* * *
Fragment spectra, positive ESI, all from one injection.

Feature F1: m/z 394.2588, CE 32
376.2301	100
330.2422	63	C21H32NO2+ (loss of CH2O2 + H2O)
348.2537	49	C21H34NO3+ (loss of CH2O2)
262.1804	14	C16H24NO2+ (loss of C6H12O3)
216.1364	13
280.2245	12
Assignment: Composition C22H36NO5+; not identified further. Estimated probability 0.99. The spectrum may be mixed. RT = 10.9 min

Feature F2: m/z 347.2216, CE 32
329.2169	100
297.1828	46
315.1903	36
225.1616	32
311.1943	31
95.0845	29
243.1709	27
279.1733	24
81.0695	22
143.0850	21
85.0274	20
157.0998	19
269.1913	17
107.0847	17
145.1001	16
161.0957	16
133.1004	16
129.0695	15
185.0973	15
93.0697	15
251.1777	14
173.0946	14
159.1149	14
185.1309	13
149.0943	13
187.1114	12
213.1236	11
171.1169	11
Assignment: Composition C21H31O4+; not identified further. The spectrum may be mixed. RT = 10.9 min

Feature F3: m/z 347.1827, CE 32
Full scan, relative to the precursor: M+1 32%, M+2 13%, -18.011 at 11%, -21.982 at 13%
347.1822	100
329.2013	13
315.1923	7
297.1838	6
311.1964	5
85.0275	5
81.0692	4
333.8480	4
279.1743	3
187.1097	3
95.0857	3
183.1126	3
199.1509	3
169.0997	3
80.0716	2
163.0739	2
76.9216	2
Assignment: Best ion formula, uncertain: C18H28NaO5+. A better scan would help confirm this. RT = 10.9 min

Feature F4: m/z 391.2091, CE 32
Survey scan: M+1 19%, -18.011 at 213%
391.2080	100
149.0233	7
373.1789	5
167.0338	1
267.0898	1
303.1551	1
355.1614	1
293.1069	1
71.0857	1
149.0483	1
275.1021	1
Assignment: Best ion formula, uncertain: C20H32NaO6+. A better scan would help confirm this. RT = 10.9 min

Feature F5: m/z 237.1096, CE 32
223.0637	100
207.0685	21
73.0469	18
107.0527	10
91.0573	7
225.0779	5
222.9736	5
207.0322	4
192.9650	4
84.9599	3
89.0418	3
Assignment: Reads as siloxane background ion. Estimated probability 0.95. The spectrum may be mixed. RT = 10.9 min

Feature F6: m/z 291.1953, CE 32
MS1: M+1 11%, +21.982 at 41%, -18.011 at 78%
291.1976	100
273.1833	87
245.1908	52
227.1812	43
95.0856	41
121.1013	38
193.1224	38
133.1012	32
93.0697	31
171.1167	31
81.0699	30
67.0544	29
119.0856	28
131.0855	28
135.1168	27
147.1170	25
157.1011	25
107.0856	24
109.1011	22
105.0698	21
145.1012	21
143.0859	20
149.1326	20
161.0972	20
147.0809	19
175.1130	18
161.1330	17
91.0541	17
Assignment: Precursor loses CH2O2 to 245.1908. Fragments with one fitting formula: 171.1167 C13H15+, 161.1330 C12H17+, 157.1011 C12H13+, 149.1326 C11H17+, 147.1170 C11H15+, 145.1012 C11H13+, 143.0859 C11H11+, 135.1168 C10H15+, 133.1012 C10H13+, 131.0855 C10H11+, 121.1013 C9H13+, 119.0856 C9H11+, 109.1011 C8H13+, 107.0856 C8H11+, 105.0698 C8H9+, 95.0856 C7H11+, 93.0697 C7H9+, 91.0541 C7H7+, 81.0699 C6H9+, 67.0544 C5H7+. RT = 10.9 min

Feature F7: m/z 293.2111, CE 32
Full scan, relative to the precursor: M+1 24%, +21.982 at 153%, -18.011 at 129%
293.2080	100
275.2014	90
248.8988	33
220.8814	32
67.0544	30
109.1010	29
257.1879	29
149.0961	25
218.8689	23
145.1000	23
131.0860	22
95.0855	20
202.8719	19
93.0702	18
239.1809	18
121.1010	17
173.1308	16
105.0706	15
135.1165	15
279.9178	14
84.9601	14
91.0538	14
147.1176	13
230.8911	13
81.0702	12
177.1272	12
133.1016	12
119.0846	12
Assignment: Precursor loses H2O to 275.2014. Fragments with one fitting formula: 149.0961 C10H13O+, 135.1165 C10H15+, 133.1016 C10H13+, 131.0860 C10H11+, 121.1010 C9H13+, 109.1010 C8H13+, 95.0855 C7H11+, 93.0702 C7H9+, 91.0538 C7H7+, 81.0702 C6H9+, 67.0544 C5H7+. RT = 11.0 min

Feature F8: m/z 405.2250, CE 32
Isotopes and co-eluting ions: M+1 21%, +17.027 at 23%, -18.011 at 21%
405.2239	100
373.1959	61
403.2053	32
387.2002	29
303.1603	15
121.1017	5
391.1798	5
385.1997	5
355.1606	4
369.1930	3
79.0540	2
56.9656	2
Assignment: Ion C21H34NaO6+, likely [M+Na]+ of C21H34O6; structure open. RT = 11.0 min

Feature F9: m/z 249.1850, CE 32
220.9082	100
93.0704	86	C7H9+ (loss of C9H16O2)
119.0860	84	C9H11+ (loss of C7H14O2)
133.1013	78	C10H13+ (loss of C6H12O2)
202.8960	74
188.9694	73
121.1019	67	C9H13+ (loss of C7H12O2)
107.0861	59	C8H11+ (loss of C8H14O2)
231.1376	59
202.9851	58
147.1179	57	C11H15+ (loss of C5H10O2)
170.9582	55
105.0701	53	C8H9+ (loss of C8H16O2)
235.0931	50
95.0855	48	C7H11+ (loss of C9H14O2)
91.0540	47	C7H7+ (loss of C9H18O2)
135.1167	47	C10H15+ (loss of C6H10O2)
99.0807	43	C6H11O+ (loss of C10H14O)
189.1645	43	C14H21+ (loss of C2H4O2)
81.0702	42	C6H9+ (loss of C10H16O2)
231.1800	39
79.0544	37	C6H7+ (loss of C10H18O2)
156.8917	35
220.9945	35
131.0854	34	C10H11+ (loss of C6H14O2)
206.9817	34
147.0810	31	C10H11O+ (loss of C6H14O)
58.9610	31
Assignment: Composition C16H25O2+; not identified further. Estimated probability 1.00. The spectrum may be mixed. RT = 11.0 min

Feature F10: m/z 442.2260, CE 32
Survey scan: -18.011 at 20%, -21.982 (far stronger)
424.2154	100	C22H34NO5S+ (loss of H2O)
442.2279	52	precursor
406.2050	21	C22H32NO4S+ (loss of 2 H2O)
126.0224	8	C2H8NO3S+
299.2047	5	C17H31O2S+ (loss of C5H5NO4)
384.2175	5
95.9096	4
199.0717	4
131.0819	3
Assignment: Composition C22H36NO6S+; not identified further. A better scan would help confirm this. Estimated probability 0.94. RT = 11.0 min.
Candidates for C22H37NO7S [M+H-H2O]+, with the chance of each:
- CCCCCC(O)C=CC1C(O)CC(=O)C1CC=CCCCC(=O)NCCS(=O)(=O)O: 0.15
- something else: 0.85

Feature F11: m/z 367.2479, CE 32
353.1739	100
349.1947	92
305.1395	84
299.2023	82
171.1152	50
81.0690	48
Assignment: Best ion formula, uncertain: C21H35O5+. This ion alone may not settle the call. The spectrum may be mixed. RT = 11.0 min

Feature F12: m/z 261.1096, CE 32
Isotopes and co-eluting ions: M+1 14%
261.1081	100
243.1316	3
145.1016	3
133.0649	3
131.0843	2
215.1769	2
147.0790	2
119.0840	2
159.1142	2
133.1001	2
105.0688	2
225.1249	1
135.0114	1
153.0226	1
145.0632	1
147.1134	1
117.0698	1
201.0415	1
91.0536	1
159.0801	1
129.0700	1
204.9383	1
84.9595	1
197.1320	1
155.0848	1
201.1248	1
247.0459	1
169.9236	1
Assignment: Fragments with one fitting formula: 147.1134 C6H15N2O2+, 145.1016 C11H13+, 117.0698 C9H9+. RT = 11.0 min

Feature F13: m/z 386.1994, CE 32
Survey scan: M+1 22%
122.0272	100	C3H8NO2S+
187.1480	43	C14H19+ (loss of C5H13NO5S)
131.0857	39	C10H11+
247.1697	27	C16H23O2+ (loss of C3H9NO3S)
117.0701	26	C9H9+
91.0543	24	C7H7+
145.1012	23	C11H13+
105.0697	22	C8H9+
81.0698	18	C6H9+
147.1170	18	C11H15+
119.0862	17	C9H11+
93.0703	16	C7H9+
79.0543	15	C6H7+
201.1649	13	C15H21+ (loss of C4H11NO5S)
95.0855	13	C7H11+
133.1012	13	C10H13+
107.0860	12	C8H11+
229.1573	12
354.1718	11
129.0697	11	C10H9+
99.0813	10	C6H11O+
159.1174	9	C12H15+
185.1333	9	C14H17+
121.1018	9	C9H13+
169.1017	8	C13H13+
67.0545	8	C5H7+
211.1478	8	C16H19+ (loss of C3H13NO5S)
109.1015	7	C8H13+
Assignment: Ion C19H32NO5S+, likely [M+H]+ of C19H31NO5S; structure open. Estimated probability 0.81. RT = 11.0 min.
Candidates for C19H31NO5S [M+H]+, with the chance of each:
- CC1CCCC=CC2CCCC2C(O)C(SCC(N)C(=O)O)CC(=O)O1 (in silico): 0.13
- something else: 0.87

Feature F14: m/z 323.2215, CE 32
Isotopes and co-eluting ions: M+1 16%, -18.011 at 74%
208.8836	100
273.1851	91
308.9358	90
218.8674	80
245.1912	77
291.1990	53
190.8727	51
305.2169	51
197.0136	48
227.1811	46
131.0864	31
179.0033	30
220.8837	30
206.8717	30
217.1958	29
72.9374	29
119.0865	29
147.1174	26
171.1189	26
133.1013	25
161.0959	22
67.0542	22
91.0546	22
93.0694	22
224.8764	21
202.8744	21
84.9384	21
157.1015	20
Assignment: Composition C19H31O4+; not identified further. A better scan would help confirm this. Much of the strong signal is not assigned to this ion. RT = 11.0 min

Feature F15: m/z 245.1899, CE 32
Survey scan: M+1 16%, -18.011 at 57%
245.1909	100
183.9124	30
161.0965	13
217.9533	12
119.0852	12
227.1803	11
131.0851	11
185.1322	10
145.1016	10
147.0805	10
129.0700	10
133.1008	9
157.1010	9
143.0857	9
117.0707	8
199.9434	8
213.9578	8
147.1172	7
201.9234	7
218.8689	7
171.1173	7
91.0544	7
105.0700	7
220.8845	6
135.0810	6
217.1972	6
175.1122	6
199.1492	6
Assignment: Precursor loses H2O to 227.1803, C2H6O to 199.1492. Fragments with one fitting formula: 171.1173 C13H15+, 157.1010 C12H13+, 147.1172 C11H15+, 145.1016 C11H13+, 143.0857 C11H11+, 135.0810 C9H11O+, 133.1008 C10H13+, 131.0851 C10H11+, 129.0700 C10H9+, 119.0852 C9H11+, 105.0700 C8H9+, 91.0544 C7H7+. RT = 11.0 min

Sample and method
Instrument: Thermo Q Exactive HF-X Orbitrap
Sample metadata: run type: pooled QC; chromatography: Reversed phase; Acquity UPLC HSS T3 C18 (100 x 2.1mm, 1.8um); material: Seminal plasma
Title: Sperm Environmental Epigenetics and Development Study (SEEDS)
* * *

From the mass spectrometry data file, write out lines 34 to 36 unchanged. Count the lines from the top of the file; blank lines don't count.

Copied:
185.1309	13
149.0943	13
187.1114	12